What has this to do with Kittens?

Each day we watch endlessly depressing news broadcasts and each hour we dance attendance on email, twitter and linked in. So we too need a place of sanctuary. Google researchers (when i worked there) found that a big reason why we can’t resist kitten videos is they make us feel relaxed. That is the insight behind this short film called Kitten Therapy.  I am sure that you won’t be able to resist it. 8 million others have found it irresistible too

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If you like RA show you are sure like Delacroix and the rise of modern art  at the National Gallery, a 15 minute walk away .He is the missing link from classical art to the likes of Cezanne , Monet and Renoir. He invented colour theory- the way that certain colours in combination create a particular effect. Take a geeky pleasure in seeing how his love for vivid turquoise and green crop up all the time among his successors, as at the show, you can see his works displayed alongside his disciples.



£3.00 gets you into all three shows at the photographers gallery. Saul Leiter is worth the price of the ticket alone. (He is the antidote to Liebovitz’s relentless pursuit of people in the news and boosting of the celebrity machine.)  Although he did commercial work , mainly he walked the streets of New York-often looking through a window made blurry through condensation to capture a passing moment. Oh and he clearly loved snow and umbrellas in the rain.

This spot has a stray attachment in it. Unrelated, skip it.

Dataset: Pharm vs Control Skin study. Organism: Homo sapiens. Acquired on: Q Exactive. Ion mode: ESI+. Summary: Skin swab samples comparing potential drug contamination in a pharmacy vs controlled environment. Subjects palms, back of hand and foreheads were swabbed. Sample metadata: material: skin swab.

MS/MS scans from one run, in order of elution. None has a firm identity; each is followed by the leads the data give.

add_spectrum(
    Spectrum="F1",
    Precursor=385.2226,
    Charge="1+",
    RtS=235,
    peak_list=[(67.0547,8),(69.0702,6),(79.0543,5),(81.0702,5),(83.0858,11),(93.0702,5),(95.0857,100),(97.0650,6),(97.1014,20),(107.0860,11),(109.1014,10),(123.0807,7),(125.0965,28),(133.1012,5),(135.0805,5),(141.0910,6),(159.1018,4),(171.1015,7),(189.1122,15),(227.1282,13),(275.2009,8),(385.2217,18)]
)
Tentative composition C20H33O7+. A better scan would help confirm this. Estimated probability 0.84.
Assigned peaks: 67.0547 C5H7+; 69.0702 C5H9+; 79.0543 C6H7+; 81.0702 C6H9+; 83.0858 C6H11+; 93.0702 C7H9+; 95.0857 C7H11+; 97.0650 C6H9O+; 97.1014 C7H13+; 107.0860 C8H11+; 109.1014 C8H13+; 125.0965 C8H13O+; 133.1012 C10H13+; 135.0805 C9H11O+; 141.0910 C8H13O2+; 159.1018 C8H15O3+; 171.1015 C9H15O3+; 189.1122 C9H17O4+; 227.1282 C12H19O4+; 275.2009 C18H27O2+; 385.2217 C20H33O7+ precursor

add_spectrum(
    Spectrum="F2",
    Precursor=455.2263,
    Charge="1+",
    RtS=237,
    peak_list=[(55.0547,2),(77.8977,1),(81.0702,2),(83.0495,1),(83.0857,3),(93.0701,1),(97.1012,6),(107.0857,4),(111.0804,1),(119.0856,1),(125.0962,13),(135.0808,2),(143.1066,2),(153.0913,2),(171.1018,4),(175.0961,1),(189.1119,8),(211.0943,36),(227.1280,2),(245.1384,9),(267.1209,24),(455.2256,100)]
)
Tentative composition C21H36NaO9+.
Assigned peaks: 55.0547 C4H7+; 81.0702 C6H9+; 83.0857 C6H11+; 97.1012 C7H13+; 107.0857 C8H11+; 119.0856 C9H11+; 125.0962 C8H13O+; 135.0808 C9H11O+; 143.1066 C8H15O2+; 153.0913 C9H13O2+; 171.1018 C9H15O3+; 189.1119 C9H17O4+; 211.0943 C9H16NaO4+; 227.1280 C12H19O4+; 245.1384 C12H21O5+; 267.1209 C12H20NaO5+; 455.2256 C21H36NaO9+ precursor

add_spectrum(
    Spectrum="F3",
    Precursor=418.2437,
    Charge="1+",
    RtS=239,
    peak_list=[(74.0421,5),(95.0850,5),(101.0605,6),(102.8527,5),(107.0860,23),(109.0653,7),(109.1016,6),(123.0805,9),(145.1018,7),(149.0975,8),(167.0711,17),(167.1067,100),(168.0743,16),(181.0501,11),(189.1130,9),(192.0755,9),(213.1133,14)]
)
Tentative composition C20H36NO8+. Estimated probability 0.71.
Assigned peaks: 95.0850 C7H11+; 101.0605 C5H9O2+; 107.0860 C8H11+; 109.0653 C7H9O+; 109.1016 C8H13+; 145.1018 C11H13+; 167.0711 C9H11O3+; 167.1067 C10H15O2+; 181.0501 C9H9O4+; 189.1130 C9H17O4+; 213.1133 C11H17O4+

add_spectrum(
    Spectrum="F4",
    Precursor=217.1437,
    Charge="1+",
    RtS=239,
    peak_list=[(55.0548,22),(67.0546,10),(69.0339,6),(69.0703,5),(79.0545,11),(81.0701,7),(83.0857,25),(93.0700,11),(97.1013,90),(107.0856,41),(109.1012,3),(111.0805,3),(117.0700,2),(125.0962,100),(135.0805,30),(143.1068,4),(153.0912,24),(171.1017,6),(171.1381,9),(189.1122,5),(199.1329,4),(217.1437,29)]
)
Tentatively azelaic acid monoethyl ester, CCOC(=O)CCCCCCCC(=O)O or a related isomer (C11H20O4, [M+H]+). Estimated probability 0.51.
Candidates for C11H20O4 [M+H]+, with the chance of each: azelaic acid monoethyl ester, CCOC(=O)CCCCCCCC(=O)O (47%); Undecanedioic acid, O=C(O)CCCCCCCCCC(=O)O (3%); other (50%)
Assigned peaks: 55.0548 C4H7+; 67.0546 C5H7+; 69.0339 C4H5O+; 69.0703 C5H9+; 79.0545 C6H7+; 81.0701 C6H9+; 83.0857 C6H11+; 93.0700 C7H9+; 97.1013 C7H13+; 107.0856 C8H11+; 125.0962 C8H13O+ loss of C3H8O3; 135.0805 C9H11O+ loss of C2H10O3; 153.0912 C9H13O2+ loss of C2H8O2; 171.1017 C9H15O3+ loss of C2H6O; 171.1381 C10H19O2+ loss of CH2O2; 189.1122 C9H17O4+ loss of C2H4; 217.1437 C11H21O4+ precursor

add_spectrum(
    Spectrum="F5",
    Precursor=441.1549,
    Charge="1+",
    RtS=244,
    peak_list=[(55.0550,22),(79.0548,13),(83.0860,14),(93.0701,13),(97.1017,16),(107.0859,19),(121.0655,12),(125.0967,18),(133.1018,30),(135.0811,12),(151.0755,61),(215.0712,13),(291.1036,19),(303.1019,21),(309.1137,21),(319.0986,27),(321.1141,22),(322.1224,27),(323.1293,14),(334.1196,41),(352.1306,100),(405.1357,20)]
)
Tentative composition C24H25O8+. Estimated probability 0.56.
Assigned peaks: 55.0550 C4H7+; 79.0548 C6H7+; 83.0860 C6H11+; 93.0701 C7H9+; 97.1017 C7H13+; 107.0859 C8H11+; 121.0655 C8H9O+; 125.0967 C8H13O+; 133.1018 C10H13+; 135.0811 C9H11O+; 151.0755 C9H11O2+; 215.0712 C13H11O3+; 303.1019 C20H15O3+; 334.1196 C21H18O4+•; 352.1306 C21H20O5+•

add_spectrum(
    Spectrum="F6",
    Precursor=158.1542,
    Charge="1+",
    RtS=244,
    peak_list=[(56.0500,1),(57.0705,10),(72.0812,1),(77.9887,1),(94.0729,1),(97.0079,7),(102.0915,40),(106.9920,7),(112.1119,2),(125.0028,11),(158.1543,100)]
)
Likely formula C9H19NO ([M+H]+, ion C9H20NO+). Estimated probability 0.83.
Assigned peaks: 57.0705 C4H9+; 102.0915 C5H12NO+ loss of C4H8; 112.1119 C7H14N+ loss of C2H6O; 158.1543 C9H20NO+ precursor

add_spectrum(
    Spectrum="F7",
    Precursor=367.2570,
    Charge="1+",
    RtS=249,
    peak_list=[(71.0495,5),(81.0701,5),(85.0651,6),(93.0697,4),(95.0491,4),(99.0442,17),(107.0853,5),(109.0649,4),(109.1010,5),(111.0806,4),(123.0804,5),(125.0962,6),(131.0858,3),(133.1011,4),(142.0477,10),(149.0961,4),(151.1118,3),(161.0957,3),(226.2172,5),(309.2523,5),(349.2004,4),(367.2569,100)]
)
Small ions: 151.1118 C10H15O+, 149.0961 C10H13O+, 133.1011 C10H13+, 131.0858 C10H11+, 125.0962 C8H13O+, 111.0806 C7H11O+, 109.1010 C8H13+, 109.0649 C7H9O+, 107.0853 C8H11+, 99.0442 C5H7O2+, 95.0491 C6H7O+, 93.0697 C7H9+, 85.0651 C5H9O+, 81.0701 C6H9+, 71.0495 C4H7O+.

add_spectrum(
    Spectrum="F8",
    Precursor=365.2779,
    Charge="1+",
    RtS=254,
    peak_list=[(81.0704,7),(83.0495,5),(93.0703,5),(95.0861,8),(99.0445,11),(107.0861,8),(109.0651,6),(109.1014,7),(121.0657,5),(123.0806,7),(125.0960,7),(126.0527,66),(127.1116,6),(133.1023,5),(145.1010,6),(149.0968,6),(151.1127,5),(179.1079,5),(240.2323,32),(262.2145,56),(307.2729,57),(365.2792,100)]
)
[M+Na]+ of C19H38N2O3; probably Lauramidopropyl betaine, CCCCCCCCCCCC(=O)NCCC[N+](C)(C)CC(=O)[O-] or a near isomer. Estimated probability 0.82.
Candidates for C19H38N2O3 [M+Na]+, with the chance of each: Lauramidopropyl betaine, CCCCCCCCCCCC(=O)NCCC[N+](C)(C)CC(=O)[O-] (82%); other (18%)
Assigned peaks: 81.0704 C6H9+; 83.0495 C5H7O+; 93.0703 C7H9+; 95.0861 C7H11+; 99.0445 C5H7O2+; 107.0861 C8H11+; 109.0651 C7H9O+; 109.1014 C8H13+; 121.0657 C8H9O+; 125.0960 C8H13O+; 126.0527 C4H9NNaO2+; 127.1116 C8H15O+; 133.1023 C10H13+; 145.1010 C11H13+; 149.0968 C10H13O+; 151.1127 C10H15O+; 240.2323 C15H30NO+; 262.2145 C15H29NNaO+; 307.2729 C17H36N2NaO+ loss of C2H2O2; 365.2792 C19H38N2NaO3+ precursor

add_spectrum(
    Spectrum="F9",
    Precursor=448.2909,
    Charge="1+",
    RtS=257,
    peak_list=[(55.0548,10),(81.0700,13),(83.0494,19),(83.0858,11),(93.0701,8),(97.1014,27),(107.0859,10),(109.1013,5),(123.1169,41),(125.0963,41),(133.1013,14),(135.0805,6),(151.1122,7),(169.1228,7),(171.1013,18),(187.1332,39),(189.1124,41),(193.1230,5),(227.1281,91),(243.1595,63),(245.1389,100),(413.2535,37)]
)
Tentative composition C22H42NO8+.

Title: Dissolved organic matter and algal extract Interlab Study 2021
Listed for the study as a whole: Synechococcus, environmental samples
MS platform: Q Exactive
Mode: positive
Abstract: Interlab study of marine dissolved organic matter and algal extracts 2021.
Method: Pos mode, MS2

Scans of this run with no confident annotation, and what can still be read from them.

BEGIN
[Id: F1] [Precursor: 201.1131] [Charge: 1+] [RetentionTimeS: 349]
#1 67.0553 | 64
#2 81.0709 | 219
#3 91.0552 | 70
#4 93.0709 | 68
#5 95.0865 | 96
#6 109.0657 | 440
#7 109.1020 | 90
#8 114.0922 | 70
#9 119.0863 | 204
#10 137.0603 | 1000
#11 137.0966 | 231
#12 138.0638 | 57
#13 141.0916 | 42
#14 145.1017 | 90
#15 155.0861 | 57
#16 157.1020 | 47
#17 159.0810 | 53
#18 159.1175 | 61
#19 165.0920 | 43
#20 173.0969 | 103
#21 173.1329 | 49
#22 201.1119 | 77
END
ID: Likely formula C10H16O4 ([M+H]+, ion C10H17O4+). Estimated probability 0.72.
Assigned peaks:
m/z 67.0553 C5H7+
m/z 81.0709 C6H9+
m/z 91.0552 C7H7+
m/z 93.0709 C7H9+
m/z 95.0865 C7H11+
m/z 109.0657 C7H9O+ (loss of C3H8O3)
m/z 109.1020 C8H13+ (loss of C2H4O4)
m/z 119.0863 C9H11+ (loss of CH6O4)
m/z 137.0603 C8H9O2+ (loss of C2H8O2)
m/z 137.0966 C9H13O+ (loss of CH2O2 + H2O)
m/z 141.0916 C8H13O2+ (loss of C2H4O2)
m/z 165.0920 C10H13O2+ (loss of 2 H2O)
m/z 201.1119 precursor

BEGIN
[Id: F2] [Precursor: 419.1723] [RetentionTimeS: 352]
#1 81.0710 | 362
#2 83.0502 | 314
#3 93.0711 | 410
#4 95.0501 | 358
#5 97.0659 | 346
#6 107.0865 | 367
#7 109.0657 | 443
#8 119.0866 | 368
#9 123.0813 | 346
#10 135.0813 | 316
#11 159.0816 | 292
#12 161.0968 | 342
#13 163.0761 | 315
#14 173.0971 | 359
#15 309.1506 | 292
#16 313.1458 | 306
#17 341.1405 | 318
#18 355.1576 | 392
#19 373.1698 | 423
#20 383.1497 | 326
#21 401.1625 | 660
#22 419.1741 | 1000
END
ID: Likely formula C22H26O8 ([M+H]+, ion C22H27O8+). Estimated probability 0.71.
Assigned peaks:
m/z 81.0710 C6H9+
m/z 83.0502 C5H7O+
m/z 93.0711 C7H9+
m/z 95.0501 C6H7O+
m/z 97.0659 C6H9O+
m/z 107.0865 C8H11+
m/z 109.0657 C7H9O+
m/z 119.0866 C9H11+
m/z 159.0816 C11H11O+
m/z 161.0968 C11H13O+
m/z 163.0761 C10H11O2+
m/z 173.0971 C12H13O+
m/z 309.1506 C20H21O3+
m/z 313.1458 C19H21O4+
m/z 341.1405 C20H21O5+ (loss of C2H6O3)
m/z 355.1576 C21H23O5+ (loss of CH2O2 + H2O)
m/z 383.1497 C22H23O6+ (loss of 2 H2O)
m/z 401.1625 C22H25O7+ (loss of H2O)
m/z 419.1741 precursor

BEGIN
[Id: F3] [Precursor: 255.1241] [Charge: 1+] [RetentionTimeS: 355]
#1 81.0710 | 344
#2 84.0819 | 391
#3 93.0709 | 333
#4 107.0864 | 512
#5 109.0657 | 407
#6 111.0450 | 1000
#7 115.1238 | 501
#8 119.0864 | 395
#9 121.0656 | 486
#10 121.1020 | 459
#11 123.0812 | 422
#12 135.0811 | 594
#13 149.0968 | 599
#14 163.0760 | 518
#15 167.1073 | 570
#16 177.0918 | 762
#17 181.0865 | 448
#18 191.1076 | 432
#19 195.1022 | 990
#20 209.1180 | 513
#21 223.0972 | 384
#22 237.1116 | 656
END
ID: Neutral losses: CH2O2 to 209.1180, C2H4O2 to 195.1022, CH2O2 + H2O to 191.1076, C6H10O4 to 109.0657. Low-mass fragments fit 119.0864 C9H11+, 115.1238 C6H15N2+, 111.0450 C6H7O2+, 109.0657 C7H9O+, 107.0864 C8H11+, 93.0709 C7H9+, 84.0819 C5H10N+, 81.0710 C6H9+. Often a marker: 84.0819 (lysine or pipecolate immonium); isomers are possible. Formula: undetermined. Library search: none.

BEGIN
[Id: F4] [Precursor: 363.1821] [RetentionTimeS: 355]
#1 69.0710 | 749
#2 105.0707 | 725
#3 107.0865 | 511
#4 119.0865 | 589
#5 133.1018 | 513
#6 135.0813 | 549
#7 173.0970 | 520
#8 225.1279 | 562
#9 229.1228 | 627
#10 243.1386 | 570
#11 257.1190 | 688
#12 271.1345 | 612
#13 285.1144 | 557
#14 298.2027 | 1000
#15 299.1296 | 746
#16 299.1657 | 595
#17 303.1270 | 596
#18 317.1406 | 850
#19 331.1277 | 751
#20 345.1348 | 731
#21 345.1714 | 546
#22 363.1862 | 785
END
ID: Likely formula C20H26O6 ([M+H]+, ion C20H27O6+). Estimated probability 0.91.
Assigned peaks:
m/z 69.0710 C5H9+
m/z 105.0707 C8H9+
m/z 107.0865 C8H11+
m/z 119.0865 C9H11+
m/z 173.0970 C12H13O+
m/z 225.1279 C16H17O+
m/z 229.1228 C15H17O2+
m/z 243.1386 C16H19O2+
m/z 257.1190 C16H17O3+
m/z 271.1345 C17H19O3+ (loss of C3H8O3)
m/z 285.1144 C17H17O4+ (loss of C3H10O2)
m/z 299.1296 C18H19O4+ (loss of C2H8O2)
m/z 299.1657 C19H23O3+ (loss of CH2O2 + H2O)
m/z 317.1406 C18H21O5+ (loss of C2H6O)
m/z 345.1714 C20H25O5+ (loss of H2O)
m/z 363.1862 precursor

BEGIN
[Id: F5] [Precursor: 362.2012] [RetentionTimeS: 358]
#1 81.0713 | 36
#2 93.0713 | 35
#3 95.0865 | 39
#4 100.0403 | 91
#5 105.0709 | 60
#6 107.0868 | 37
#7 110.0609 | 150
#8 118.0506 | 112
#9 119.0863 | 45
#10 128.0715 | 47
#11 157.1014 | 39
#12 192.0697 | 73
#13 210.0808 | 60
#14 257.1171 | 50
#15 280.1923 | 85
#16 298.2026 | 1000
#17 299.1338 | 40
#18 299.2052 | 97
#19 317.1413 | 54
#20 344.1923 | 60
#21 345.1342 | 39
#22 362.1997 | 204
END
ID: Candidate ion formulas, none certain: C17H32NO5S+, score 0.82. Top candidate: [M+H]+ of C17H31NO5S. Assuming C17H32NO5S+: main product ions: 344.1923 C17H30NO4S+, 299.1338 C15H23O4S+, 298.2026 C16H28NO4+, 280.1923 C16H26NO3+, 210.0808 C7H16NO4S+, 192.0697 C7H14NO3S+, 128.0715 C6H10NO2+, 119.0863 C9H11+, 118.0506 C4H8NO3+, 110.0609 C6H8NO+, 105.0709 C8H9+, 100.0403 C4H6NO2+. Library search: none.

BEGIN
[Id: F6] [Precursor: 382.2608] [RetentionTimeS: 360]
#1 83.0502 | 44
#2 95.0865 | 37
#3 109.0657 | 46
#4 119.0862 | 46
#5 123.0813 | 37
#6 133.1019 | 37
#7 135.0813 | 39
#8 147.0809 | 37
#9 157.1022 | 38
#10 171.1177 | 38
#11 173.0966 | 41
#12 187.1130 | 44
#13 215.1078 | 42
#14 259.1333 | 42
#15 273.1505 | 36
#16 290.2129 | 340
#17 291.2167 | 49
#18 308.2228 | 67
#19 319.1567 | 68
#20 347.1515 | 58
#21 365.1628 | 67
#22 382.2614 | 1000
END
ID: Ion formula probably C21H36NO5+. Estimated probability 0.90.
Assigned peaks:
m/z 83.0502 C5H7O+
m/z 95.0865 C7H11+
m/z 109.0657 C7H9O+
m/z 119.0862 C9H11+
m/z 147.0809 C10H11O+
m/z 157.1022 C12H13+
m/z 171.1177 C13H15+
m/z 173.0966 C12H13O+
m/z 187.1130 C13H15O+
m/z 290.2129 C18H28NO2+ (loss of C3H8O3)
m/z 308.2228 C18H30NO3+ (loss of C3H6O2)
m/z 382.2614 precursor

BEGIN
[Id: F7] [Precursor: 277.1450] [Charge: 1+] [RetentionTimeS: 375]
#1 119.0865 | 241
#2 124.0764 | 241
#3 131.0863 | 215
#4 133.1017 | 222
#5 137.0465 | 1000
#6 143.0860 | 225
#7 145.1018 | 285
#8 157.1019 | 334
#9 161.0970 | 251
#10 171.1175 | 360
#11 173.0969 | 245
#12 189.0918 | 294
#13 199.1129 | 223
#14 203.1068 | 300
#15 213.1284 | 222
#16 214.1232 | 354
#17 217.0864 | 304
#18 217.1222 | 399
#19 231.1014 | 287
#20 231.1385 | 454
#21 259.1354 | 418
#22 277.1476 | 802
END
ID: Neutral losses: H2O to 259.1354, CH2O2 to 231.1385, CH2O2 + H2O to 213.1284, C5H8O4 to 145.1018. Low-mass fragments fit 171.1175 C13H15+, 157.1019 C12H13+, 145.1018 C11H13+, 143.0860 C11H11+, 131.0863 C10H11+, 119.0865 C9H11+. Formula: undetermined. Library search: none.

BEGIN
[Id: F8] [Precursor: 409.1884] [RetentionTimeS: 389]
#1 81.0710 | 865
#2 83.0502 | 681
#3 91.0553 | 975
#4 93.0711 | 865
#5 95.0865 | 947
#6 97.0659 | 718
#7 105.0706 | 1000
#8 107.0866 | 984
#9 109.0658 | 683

Documentary on YouTube here . Good to watch before you go. He was going to be a Rabbi before he took another direction. At a time  when most shots appeared in black and white in the prints he spent his own time experimenting with colour. Images are muted and nostalgic- an effect he achieved by using expired/used film. He trained as a painter and so saw the potential in photography for abstraction and painterly images. Here Some shots i grabbed from the show

Aurora magazine recently asked me where and how i look for insights online, so i thought i would share. Here are five I find really useful (heavily influenced i guess from working at Google )

ThinkwithGoogle (www.thinkwithgoogle.com) a treasure trove of think pieces and case histories about good digital marketing .